But today I only want to make one point: God created men and women differently. Originally, there was a distinction. Guess what? There still is no matter how badly some would like to erase that fact. No matter what we say goes in marriage and family--only females can have babies--and you still need a male to participate in the making of that baby in some capacity. Physically, we are still different although we try to hide that fact with our clothing.
Do you suppose if women could totally mask the differences seen with the naked eye, then they would be treated as equal? Of course not! Women who join the military must have some things different. No matter how much they would prefer to be treated "just like any other soldier", women have their per*ods while they are in combat. I cannot even imagine that! Women who are soldiers get pregnant. Women who are soldiers are NOT able to do the same physical tasks that men can do.
You can dress like a man, talk like a man, walk like a man, hold a job like a man....but you are still a woman. We have smudged it, but it cannot be erased.
That's my point today. BUT, the crazy, mind-blowing part of all this is....
...people saw this coming!
I borrowed a book called Women Are Wonderful! A History in Cartoons of a Hundred Years With America's Most Controversial Figure. I'm giving full credit for this book, which was published in 1956 and edited by Cole and Robinson. I would like to share a few cartoons from this book with you.
The caption on this first one says, "In some cases it's hard to tell whether they're boys or girls--except by the earrings."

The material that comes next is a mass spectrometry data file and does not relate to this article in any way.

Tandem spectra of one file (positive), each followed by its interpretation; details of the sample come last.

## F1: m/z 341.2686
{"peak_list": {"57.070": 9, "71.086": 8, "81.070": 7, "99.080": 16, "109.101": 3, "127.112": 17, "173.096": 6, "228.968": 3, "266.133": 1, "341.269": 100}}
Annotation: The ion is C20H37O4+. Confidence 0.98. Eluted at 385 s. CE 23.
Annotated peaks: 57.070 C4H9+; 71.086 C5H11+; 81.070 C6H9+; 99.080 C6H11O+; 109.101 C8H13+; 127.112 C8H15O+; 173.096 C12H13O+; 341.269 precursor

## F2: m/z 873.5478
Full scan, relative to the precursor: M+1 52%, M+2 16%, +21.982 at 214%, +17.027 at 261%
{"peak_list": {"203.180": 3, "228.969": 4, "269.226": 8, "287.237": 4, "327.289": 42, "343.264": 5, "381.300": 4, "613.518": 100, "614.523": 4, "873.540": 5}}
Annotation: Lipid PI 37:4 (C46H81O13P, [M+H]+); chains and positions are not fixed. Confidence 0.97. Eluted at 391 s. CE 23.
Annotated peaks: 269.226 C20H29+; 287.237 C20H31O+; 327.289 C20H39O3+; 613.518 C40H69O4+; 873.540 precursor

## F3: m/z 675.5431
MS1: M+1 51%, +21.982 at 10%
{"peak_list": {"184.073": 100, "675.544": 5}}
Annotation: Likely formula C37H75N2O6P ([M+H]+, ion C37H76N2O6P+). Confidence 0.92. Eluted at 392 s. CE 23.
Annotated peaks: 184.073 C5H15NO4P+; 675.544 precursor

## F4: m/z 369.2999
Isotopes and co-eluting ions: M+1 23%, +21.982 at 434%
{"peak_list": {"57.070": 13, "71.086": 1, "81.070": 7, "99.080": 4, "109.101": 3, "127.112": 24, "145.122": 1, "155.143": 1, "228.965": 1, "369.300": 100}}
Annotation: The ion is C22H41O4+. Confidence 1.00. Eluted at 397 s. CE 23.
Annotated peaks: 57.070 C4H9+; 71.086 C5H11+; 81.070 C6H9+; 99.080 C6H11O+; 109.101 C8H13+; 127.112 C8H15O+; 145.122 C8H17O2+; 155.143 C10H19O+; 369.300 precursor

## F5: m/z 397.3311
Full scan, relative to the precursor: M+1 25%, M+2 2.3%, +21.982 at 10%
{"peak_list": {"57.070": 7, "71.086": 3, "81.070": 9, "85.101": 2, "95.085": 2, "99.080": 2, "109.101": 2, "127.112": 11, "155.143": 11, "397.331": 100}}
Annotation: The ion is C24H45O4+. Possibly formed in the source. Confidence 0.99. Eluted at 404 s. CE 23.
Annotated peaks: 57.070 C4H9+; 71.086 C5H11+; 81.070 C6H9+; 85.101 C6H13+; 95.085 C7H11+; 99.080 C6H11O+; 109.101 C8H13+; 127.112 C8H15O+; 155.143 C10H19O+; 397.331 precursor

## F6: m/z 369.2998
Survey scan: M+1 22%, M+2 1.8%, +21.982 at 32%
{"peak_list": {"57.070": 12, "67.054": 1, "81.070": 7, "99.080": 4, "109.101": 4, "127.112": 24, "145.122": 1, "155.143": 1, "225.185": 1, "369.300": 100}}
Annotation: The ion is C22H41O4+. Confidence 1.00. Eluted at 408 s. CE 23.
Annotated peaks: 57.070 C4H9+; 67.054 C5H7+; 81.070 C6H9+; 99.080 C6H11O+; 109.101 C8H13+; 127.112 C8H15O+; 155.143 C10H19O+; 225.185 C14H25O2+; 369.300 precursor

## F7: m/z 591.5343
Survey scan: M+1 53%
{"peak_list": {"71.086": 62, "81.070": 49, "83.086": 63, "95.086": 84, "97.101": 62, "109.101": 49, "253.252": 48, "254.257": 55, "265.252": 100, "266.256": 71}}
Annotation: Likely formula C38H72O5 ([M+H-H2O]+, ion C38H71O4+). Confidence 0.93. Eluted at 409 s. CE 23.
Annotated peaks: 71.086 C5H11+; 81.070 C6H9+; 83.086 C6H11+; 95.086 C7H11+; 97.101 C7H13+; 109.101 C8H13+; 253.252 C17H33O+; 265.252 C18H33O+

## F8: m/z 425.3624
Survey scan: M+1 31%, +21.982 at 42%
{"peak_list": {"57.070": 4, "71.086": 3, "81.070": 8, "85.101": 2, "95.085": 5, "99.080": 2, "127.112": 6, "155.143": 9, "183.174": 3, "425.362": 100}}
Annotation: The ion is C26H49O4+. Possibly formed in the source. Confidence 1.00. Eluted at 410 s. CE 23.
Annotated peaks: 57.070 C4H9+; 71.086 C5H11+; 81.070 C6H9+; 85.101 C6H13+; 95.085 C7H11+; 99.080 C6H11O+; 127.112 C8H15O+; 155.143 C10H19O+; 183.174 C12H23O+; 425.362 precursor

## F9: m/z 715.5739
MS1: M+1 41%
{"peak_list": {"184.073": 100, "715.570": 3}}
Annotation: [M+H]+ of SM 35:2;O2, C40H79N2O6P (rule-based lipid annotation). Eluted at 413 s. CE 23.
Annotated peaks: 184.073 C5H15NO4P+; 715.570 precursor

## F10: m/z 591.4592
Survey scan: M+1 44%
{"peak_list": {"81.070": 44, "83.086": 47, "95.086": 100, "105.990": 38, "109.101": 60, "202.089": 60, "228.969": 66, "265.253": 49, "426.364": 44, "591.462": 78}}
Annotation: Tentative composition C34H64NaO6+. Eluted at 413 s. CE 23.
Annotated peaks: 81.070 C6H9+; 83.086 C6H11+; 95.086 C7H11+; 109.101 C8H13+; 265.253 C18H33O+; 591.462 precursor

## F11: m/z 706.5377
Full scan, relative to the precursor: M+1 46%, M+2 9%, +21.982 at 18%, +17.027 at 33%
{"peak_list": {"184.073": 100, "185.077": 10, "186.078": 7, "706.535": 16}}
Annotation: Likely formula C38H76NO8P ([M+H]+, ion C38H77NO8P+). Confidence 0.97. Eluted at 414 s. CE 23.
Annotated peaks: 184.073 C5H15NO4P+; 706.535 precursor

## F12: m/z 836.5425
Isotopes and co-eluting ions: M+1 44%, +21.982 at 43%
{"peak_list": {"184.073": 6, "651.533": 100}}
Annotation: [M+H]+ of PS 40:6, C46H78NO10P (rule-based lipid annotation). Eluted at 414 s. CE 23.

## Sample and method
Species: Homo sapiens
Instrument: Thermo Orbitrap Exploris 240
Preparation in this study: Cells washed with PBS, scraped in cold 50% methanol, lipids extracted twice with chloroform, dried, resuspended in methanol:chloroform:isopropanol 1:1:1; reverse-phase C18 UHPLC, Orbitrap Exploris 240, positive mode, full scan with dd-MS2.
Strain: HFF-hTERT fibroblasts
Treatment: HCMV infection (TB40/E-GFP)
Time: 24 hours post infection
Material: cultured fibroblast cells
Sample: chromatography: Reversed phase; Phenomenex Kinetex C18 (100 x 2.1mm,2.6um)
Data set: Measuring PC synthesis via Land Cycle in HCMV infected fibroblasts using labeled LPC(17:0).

That cartoon above is from the late 1920's and was making fun of "the short skirts and boyish figures" popular during that time. Of course women weren't actually walking around looking that much like men, but the cartoonist saw the road ahead. Perhaps they thought they were only joking!
The woman in this next cartoon, from 1945 says: "I bet you're glad to see an American girl after those horrible savages in the Pacific." And of course, the young man is stricken. I have to say, this cartoon was just a bit convicting. I understand completely how this young sailor would have loved to come home to a lovely feminine girl and just look what he got! How is that different from my husband coming home at the end of the day? Gulp!
Amelia Bloomer popularized the baggy pantaloons worn under skirts that were intended to allow women to participate in more activities. They didn't catch on quite so well at first and were quite shocking to many.
Interesting to me that this cartoonist from the late 1800's saw much further down the road. I would have really thought that women were just fighting for dress reform. But if a cartoonist could see the end result of these changes, did the women (and their husbands) involved in the reform efforts also see the end result? It is entitled "The Bloomer Girl's Wedding."
And the book says, "A picture to put the fear of God into any man in 1896." But really, are you that shocked by it today?
Some think of it as purely a fashion thing. But I think it speaks of so much more.
What do you say about distinction between the sexes?